Pinot Noir can make mighty really comely wines. Especially, but not exclusively, French Pinot Noir. So what kind of French Pinot Noir can you buy for $10? We are going to check public a major producer’s Languedoc (that’s an up and coming wine region from southwestern France) offering. The Patriarche winery has been in the business for some 230 years. If you are in the area check revealed their wine cellars that go back as outlying as the Twelfth Century. They have 5 kilometers (about 3 miles) of vaulted galleries holding millions of bottles that you enter from the Seventeenth Century chapel. You and two dozen to 250 friends polysyndeton acquaintances can take a wine tour that finishes with a fine meal. They organize a special wine tasting for the world notorious Hospice de Beaune Wine Job Lot on the 3rd Sunday of November. Or the previous day. Our companion wine is a dominant Italian Pinot Nero costing intermediate again as much.
OUR WINE REVIEW POLICY All wines that we taste and review are bought at the full retail price.
Patriarche Pinot Noir VDP 2011 12.5 % alcohol about $10.
Let’s start by quoting the marketing materials. “Tasting Note : Pale scarlet colour; light cherry et cetera spice aromas; sweet fresh cherry flavour, compassionate finish. Serving Suggestion : Serve with cold fry beef.” And now for my review.
At the preeminence sips this wine was too sweet. It was iliad and plummy. When it encountered a commercial Shepherd’s pie this drink offered balanced acidity and tannins but it was thin and moreover sweet. Japanese rice crackers strengthened and lengthened the contents of my glass. Then I doused the tureen with a liberal amplitude of Chinese chili sauce. In response Red picked up some pepper.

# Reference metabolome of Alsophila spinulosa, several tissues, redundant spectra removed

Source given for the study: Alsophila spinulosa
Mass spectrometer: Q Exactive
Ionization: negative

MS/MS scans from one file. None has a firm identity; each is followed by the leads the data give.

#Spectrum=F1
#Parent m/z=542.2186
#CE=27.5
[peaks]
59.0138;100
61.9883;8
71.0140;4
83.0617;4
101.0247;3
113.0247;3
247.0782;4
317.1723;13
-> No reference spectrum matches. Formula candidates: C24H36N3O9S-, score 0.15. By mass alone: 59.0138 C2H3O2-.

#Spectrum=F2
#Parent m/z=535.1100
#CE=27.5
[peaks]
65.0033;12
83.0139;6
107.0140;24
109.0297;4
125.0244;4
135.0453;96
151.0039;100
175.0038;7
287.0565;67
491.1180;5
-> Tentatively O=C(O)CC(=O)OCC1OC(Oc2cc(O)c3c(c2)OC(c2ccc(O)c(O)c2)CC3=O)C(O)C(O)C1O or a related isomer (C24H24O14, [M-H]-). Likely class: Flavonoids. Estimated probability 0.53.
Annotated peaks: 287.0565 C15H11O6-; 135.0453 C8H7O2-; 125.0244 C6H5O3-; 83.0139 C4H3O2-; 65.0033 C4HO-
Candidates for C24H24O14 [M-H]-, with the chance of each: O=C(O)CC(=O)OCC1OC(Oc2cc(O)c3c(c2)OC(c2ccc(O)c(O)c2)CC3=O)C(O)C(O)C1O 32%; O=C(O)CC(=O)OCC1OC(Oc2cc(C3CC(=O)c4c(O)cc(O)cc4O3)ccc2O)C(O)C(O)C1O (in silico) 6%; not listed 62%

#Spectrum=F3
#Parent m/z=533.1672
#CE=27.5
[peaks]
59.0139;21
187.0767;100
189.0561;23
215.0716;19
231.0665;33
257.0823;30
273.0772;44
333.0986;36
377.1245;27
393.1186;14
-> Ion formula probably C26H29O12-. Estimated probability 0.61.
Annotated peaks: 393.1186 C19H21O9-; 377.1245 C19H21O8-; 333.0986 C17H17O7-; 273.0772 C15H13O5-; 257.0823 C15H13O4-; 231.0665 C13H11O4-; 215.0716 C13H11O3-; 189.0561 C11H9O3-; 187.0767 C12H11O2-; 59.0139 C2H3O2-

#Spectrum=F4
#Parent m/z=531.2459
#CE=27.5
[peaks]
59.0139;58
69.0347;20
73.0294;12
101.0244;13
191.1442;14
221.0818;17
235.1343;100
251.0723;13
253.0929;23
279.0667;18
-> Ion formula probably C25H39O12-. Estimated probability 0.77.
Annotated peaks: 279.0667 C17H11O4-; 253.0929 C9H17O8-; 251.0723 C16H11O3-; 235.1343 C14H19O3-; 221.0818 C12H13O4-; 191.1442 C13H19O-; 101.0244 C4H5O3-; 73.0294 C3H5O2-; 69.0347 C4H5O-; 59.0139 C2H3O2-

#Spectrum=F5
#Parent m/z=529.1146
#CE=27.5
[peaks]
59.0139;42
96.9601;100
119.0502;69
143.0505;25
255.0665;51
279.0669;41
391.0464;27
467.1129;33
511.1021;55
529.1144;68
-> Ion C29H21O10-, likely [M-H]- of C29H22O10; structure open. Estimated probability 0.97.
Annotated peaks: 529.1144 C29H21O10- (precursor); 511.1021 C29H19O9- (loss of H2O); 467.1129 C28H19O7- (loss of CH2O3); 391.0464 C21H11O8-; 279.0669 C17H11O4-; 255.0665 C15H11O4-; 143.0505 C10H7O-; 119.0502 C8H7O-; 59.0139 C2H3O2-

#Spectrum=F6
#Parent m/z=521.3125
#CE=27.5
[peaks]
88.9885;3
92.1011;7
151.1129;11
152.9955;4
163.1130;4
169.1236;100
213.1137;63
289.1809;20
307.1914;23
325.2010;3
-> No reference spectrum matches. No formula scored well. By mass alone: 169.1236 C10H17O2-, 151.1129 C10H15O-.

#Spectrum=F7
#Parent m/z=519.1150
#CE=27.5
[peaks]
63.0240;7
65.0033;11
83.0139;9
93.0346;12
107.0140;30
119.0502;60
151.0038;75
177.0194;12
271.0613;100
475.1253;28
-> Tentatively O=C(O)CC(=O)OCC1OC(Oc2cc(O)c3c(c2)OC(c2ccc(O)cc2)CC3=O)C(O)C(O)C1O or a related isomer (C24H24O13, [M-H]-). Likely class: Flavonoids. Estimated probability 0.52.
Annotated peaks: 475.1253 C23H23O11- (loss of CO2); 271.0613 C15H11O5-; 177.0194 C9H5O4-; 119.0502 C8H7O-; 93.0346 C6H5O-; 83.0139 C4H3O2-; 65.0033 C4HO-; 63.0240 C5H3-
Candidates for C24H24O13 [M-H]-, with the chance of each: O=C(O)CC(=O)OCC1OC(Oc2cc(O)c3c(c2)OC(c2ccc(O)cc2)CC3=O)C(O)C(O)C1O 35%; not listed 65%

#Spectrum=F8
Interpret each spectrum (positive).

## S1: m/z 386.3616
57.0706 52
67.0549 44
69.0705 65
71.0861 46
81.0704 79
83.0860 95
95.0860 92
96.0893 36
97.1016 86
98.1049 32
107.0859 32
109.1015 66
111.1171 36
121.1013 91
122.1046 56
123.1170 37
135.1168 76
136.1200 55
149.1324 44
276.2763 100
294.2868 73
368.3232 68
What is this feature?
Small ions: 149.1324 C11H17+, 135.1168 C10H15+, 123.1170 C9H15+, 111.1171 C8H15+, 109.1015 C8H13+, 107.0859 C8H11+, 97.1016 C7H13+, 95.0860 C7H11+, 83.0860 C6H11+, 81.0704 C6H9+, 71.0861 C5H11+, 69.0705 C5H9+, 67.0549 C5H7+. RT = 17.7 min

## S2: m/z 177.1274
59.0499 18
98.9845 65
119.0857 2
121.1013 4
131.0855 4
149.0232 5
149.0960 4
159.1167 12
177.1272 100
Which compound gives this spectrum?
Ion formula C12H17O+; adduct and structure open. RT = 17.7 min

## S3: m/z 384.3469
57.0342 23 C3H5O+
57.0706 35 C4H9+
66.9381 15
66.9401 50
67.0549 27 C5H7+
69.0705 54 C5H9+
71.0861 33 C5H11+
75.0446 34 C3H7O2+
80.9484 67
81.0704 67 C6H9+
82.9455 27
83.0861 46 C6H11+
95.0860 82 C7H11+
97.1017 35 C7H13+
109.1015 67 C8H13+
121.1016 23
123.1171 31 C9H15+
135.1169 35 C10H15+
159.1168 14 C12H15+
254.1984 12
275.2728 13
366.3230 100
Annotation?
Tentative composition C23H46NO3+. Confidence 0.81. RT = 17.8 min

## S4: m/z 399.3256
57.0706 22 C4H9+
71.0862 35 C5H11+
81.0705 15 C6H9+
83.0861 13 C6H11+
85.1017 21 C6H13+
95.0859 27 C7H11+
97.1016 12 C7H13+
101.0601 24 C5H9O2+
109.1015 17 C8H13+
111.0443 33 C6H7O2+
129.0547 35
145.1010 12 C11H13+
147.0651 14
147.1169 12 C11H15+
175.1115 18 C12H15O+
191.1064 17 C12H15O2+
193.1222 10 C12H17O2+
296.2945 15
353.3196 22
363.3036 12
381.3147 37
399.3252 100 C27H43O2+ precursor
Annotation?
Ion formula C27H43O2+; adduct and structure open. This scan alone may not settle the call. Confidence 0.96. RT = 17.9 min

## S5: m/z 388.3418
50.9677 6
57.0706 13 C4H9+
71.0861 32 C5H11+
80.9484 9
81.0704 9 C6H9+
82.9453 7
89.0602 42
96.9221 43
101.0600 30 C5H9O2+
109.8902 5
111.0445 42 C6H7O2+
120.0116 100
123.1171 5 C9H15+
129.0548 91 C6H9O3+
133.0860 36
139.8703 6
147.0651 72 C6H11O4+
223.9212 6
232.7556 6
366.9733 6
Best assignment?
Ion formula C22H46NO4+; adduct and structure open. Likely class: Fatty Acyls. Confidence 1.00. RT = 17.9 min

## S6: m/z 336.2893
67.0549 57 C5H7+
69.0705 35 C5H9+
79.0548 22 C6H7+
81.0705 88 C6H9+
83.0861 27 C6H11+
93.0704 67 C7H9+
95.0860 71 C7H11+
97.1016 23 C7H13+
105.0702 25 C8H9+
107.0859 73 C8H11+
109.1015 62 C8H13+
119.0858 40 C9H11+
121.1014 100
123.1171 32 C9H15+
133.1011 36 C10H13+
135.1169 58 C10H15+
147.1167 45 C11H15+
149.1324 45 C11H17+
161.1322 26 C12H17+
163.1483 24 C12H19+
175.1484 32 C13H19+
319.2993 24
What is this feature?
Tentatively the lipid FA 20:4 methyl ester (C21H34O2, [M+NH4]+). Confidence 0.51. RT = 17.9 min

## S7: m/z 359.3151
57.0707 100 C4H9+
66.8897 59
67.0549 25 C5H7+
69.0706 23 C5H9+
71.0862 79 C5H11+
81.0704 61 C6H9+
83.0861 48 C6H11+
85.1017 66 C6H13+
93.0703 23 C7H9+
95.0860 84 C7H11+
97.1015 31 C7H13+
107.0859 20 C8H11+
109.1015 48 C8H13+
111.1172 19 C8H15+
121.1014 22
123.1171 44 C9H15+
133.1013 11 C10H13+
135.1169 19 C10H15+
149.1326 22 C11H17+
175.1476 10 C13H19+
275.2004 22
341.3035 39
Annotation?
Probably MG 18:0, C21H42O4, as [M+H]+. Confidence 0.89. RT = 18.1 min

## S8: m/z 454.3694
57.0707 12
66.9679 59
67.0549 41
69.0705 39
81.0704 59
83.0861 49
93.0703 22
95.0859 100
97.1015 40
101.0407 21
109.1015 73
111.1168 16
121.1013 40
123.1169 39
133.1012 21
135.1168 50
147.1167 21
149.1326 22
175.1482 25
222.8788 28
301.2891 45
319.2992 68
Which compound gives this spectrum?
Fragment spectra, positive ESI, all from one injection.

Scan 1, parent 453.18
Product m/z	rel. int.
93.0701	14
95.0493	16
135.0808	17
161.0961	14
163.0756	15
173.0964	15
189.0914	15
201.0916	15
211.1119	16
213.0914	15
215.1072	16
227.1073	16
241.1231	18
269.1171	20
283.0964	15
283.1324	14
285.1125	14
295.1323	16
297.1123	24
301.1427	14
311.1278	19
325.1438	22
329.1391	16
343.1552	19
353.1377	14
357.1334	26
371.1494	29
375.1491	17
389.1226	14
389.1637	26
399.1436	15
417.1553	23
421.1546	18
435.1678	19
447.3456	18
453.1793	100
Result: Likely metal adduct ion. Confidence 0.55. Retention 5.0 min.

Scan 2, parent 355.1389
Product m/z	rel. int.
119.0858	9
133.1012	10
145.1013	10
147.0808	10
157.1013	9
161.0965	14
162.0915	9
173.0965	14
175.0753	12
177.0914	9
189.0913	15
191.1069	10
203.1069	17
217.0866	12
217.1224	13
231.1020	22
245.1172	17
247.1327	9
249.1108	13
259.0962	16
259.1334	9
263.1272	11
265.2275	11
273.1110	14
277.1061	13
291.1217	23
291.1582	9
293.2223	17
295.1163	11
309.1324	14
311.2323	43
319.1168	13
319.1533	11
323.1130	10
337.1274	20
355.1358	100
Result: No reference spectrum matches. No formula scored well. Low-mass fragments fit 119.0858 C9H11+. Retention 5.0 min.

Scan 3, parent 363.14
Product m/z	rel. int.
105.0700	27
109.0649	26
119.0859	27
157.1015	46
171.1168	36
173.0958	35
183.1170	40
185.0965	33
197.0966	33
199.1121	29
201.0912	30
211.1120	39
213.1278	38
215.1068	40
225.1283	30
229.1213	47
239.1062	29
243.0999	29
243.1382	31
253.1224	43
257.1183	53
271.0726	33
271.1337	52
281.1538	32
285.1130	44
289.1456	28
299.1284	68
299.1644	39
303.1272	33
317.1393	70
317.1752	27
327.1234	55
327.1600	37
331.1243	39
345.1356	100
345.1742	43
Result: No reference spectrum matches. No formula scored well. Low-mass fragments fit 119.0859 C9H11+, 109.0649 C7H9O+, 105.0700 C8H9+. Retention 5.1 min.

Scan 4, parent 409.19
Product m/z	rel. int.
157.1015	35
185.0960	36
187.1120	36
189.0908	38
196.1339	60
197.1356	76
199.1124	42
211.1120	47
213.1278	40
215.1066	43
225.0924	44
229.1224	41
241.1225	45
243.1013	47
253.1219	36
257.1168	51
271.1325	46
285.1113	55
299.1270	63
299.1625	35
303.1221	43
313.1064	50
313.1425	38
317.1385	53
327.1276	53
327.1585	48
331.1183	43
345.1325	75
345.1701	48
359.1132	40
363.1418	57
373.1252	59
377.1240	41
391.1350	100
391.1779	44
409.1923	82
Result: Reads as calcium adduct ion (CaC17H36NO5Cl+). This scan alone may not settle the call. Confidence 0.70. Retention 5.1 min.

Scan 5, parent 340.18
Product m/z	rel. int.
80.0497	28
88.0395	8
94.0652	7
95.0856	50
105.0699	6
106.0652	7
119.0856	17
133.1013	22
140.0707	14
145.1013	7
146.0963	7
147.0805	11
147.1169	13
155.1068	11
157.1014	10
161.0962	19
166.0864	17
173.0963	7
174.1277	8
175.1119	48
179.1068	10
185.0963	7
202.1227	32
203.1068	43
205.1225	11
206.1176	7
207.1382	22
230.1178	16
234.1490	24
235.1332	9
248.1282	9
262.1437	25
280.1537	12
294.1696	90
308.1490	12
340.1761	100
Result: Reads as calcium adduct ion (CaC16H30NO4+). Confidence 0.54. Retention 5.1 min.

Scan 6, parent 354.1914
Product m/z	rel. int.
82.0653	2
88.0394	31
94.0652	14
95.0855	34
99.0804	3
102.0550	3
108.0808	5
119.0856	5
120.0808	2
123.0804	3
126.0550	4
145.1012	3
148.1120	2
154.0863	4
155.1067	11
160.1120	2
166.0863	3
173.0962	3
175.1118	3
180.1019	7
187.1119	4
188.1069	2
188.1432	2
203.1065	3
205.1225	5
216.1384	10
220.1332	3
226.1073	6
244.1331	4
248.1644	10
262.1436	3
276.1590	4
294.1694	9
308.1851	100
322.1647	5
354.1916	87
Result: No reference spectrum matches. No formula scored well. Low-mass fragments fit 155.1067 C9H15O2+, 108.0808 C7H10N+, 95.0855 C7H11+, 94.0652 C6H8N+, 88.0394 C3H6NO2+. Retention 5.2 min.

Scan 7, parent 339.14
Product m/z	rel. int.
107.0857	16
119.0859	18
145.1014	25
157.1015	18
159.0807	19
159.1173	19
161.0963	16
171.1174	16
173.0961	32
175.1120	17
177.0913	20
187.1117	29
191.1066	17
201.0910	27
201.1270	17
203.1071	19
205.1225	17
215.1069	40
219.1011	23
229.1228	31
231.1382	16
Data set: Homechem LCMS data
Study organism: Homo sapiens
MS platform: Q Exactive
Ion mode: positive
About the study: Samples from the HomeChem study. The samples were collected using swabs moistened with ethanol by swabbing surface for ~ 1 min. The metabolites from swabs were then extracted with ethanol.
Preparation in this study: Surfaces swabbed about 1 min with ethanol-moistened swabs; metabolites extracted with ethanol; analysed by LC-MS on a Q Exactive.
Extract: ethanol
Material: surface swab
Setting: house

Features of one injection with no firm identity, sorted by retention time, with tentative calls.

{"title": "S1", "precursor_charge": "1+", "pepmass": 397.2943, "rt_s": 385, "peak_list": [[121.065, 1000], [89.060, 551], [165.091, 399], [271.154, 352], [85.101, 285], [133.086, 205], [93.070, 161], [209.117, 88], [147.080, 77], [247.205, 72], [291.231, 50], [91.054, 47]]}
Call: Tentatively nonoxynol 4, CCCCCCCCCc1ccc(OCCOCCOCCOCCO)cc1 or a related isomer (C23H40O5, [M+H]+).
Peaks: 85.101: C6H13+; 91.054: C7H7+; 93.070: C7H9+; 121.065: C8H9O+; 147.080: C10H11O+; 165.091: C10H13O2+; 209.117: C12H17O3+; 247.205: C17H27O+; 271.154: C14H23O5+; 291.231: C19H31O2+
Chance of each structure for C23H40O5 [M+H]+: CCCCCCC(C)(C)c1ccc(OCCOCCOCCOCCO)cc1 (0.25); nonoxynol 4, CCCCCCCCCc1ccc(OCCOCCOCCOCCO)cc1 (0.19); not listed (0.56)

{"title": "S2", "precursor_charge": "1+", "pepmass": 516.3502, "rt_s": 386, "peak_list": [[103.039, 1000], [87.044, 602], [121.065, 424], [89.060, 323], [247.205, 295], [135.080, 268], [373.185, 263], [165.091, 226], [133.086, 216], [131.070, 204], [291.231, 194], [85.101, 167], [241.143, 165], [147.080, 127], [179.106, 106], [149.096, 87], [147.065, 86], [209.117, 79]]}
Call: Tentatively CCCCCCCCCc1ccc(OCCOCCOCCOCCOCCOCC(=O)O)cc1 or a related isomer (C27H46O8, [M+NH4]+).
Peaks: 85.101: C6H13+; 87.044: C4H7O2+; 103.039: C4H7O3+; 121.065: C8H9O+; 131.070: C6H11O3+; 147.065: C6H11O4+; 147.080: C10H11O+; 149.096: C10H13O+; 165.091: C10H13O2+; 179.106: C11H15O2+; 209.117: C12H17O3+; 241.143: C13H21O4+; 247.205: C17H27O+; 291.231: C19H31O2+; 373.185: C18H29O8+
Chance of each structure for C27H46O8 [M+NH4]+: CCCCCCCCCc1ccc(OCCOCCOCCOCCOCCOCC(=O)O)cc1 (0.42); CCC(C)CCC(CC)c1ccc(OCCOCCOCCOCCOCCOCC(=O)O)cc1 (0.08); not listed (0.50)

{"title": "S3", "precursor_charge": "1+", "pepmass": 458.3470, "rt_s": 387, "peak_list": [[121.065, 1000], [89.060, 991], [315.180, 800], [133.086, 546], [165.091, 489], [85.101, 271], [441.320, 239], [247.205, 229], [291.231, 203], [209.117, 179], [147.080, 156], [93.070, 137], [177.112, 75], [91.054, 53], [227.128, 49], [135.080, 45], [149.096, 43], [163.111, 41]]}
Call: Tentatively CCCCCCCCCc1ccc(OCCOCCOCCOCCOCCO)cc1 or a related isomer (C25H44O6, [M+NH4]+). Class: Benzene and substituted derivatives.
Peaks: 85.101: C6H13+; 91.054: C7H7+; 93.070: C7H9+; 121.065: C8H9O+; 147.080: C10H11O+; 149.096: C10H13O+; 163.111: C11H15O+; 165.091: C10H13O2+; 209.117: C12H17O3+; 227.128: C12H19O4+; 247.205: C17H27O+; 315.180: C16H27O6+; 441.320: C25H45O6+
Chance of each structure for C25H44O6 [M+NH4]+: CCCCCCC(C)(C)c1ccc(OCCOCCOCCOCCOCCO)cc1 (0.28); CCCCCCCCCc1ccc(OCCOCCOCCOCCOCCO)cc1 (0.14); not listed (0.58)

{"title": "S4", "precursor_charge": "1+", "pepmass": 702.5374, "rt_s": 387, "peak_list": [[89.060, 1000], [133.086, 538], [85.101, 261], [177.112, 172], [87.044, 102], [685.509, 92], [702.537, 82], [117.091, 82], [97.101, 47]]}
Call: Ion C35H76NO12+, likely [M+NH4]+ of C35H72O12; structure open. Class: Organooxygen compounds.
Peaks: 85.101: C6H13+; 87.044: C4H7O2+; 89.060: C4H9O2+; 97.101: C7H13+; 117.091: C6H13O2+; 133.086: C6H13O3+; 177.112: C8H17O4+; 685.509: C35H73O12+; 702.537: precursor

My next meal featured that good old pal like Pinot Noir, a baked salmon filet that had been marinated in soy sauce, sesame seeds, black pepper, and a limited red chilies. PN was earthy and woody, providing some acidity and no tannins. I didn’t like the drop of sugar. If paired with a medley of roasted peppers over quinoa the liquid strengthened. It was long. Dessert was a homemade Moroccan-style almond and semolina cake that I half quenched with our Italian friend. The cake was delicious; the juice provided me with cherries and a burnt taste.
The final meal started with Mejadera, a Middle-Eastern vegetarian combo concerning brown rice and black lentils. The libation was thin but did possess pleasant oakiness and part plums. When paired upon the main saucer of chili this wine’s acidity and length picked up nonetheless it was still thin. I noticed some pepper. Dessert was a slice of fruit juice candy. Now my wine was long, oaky, and metallic. It tasted somewhat burnt.
Final verdict. Economic reality strikes again. I don’t plan on buying this wine again.